In the wake of 11 squad cars being hit by motorists already this year, the Illinois State Police will conduct statewide enforcement details in the coming weeks to enforce violations of the Move Over Law, also known as “Scott’s Law.”
The last incident occurred on Feb. 16 in Jefferson County where a trooper’s squad car was rear-ended by another car.
Scott’s Law has been in effect since 2002. It was named after Lt. Scott Gillen, a Chicago firefighter who was part of an emergency crew at an accident scene when he was killed by a passing vehicle two days before Christmas 2000.
The law states motorists who do not slow down and change lanes when they approach an emergency crew at an accident or a police officer writing a ticket could be fined no less than $100 and up to $10,000 and receive a license suspension of up to two years if the violation involved an injury.
Illinois State Police Director Brian Kelly said obeying Scott’s Law is about “basic decency and respect for the very lives of the brave souls on our streets simply trying to help the public.”
Scott’s Law requires drivers to slow down when approaching an emergency vehicle on the shoulder of a road, and, when possible, to move out of the right lane of traffic.
Other laws call for the same caution when passing others on the side of the road, such as construction vehicles, passenger vehicles and disabled vehicles.
But it’s clear not all drivers have gotten the message. During a single traffic stop, witnessed by a Shaw Media reporter, five vehicles raced past in the right lane at speeds over 70 mph, not to mention the vehicles speeding past in the left lane, where drivers are expected to reduce their speed.
“If somebody’s not familiar with (Scott’s Law), they must live under a rock,” a State Police trooper told our reporter. “Everybody’s busy, everybody’s got a place to be, but the most important thing is to arrive at your destination safe. It seems like everybody has an excuse for their actions, but at the end of the day, is it really worth it to save yourself 30 seconds or a couple of minutes here or there?”
Under Scott’s Law:
- All drivers must change lanes when approaching stationary emergency vehicles, including highway maintenance vehicles displaying flashing lights, and any stationary vehicle with their hazard lights activated. The law also states, if changing would be impossible or unsafe, drivers are required to proceed with caution, reduce the speed of the vehicle and leave a safe distance until safely passing the stationary vehicle.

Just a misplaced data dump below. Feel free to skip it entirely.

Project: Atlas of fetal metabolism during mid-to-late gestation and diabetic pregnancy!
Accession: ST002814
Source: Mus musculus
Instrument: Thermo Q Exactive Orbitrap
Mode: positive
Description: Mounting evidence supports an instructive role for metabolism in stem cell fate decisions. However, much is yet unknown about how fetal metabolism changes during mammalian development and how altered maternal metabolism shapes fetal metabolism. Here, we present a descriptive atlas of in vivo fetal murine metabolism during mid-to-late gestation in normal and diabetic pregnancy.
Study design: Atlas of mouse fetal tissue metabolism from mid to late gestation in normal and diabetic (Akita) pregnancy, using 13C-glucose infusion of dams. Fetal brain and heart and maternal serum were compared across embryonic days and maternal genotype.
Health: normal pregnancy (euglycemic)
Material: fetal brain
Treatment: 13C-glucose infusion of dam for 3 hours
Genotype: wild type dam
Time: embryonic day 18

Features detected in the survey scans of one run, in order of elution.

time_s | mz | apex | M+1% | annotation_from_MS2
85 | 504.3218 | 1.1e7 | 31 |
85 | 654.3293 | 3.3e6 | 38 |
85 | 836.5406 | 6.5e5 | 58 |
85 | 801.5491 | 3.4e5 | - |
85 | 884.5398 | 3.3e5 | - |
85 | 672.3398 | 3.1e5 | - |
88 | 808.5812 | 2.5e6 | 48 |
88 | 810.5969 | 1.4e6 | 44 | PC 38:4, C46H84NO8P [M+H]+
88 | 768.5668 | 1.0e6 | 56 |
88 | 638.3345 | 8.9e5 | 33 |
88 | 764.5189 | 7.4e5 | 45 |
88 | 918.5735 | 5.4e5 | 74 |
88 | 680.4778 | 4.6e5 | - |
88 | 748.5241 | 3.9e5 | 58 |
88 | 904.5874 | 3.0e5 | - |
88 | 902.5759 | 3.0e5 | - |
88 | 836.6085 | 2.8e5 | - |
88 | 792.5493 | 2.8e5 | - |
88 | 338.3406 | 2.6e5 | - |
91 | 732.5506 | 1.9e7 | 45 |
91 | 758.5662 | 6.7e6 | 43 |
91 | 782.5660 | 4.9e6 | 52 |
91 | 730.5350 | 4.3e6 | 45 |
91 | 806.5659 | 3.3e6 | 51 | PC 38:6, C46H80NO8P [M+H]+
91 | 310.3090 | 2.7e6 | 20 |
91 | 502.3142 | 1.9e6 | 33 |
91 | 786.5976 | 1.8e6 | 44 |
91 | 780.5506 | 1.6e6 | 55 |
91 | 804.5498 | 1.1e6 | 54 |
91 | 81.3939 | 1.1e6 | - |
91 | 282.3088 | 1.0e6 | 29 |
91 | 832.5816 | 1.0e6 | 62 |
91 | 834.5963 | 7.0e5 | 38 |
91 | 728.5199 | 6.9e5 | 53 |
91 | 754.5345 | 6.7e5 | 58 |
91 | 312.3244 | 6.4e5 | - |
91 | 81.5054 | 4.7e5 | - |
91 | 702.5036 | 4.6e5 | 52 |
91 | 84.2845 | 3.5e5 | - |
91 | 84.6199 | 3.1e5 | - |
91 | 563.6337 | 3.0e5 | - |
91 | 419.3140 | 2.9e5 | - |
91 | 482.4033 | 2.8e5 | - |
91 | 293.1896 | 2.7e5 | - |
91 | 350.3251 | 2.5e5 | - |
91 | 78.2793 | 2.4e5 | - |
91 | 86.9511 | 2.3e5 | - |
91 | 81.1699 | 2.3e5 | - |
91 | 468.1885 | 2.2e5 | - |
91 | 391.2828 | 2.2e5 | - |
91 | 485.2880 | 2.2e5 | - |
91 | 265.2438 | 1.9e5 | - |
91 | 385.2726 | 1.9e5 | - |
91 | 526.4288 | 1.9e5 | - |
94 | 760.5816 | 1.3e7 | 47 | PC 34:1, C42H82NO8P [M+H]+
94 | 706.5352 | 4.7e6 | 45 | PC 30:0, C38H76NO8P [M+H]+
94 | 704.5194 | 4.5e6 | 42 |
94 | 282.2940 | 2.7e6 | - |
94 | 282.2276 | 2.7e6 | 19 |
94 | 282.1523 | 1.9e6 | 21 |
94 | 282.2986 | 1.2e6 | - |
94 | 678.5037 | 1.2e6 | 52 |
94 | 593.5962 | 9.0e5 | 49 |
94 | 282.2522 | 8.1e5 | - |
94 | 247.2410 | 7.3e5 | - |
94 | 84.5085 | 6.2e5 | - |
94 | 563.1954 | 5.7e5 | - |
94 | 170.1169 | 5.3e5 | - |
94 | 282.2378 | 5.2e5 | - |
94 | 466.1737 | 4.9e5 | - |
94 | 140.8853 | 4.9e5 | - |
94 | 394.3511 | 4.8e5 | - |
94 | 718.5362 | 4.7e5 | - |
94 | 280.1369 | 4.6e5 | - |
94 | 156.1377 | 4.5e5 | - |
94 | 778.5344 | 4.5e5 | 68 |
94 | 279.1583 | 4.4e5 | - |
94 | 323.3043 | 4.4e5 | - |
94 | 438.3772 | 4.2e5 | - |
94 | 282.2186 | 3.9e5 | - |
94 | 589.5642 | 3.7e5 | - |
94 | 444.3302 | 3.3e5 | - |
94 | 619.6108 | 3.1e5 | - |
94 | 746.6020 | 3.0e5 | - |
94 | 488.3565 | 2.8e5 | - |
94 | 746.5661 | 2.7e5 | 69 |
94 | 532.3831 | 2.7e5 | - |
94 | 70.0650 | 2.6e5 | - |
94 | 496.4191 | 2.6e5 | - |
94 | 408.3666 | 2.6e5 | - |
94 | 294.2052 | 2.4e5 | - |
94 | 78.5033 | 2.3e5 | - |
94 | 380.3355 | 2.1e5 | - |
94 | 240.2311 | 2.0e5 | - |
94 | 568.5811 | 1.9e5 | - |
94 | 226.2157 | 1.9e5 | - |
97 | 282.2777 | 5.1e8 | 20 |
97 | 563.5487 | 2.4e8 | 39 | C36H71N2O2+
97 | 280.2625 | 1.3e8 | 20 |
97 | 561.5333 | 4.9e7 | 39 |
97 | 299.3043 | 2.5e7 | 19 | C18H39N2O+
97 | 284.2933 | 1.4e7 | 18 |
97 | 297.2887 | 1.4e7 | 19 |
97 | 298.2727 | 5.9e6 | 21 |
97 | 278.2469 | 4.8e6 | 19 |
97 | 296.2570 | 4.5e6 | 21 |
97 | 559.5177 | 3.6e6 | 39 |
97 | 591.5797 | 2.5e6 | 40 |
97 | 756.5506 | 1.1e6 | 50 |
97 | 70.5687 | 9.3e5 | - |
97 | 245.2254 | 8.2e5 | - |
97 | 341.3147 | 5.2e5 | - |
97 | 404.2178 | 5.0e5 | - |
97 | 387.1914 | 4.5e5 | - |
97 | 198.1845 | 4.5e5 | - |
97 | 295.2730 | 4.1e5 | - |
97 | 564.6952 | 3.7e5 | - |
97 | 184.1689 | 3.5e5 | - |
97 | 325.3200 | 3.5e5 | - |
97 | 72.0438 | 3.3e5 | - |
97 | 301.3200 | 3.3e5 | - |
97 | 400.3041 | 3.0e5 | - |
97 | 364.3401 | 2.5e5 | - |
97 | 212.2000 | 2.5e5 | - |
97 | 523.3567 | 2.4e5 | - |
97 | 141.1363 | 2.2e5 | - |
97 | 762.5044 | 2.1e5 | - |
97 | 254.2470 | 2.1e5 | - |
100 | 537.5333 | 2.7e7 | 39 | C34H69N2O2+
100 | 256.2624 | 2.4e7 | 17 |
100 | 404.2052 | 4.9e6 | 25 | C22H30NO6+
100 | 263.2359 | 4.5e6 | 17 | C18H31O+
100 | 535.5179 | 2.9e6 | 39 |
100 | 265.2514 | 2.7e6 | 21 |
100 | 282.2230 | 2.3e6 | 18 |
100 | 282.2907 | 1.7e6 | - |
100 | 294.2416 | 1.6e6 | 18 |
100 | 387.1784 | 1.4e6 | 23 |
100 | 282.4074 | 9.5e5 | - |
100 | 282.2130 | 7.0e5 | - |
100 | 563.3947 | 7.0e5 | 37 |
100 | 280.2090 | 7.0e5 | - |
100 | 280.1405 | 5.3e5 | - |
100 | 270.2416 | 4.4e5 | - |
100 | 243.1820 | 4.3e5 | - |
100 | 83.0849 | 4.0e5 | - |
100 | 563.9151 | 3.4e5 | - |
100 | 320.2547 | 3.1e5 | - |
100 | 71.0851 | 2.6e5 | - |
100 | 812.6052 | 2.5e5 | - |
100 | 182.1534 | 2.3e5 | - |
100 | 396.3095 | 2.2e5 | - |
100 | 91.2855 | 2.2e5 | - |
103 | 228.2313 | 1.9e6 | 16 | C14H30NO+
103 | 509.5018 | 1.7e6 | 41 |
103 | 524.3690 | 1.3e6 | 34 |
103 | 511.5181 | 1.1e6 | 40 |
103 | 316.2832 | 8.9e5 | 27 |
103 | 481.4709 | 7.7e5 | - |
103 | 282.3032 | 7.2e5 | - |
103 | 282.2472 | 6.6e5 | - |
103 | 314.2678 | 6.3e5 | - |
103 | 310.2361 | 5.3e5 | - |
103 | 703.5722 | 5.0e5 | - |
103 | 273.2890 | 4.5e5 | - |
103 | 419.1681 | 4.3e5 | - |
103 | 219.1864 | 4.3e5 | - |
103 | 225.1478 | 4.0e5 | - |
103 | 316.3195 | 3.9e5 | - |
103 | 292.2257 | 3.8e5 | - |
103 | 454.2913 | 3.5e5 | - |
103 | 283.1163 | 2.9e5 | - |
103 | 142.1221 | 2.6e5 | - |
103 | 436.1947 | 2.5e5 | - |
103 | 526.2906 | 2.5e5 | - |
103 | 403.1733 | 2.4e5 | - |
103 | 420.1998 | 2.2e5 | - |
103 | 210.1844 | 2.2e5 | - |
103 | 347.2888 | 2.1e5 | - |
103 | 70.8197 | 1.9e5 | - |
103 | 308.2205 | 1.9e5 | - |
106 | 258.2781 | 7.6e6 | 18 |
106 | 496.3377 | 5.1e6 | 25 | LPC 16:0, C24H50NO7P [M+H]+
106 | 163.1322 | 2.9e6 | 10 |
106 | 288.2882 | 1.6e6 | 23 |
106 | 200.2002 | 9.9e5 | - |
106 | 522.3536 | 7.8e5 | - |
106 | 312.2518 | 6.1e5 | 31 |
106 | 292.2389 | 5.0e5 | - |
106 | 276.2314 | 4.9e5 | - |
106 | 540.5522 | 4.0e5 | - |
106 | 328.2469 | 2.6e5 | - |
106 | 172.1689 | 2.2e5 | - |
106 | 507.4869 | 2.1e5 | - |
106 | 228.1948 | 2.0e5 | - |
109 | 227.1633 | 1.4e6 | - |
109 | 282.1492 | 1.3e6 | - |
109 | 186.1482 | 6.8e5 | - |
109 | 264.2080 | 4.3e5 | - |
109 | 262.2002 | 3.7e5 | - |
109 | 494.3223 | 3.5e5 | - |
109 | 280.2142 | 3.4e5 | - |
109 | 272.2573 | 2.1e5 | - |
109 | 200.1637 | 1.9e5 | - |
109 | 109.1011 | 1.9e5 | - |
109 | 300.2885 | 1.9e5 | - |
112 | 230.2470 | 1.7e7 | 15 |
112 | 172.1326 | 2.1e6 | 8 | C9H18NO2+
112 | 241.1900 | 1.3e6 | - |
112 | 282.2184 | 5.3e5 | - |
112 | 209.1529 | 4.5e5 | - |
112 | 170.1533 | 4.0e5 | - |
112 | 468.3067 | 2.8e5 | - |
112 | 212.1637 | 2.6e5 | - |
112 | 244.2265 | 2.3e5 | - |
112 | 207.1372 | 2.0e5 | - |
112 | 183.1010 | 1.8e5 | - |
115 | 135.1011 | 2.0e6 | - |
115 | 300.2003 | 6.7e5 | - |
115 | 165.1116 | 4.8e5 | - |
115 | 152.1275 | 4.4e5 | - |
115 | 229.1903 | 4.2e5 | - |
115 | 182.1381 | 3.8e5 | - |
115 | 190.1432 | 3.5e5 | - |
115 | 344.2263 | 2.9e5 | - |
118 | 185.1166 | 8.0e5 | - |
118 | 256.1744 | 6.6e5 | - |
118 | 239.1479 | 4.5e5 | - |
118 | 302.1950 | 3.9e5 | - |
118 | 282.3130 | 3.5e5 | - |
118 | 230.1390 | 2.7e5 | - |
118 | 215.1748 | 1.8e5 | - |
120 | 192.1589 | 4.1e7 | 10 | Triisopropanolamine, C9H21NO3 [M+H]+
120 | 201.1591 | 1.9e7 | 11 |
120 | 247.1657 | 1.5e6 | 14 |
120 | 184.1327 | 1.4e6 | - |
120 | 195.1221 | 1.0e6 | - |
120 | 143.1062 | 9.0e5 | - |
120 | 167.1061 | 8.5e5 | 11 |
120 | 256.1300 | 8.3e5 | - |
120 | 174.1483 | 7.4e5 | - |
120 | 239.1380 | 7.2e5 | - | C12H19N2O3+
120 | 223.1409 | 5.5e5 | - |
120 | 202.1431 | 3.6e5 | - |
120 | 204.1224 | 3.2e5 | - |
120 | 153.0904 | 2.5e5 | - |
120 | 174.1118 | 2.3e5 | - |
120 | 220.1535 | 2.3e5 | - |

- All drivers are prohibited from reading, sending or receiving text messages or communication, and from browsing the internet.
- All drivers are prohibited from using handheld electronic communication devices.
- Drivers under the age of 19 are prohibited from using any cellphone, even hands-free.
- All drivers are prohibited from using any cellphone, even hands-free, while in school speed zones and work zones.
- School bus drivers are not permitted to use any type of cellphone, even hands-free.
- It is illegal to use a cellphone or take photos or videos on wireless devices when driving within 500 feet of an emergency scene.
Scott’s Law was enacted for good reason: to protect people and save lives. These are the people who are operating roadblocks, pulling over speeders, directing traffic or helping motorists. They are keeping all of us safe, at the risk of their own lives.
Driving is a privilege, not a right. With it comes responsibilities, and we allow ourselves to become distracted by technological devices. Each of the 11 incidents in which State Police squad cars have been hit this year could have been prevented. It’s a matter of courtesy and common sense for drivers to slow down and pull into the other lane when they see a police officer or emergency crews stopped by the side of the road.
We can all do our part to prevent law enforcement deaths or injuries on the roadside this year: Turn off your phone while driving. The call, text or email can wait. Minimize distractions. Keep your eyes on the road. Slow down and move over when you see anyone on the side of the roadway, whether it be a trooper, tow truck driver, ambulance, fire truck or any vehicle that has pulled over. Let other cars merge into your lane.
Move over, because it’s the right thing to do.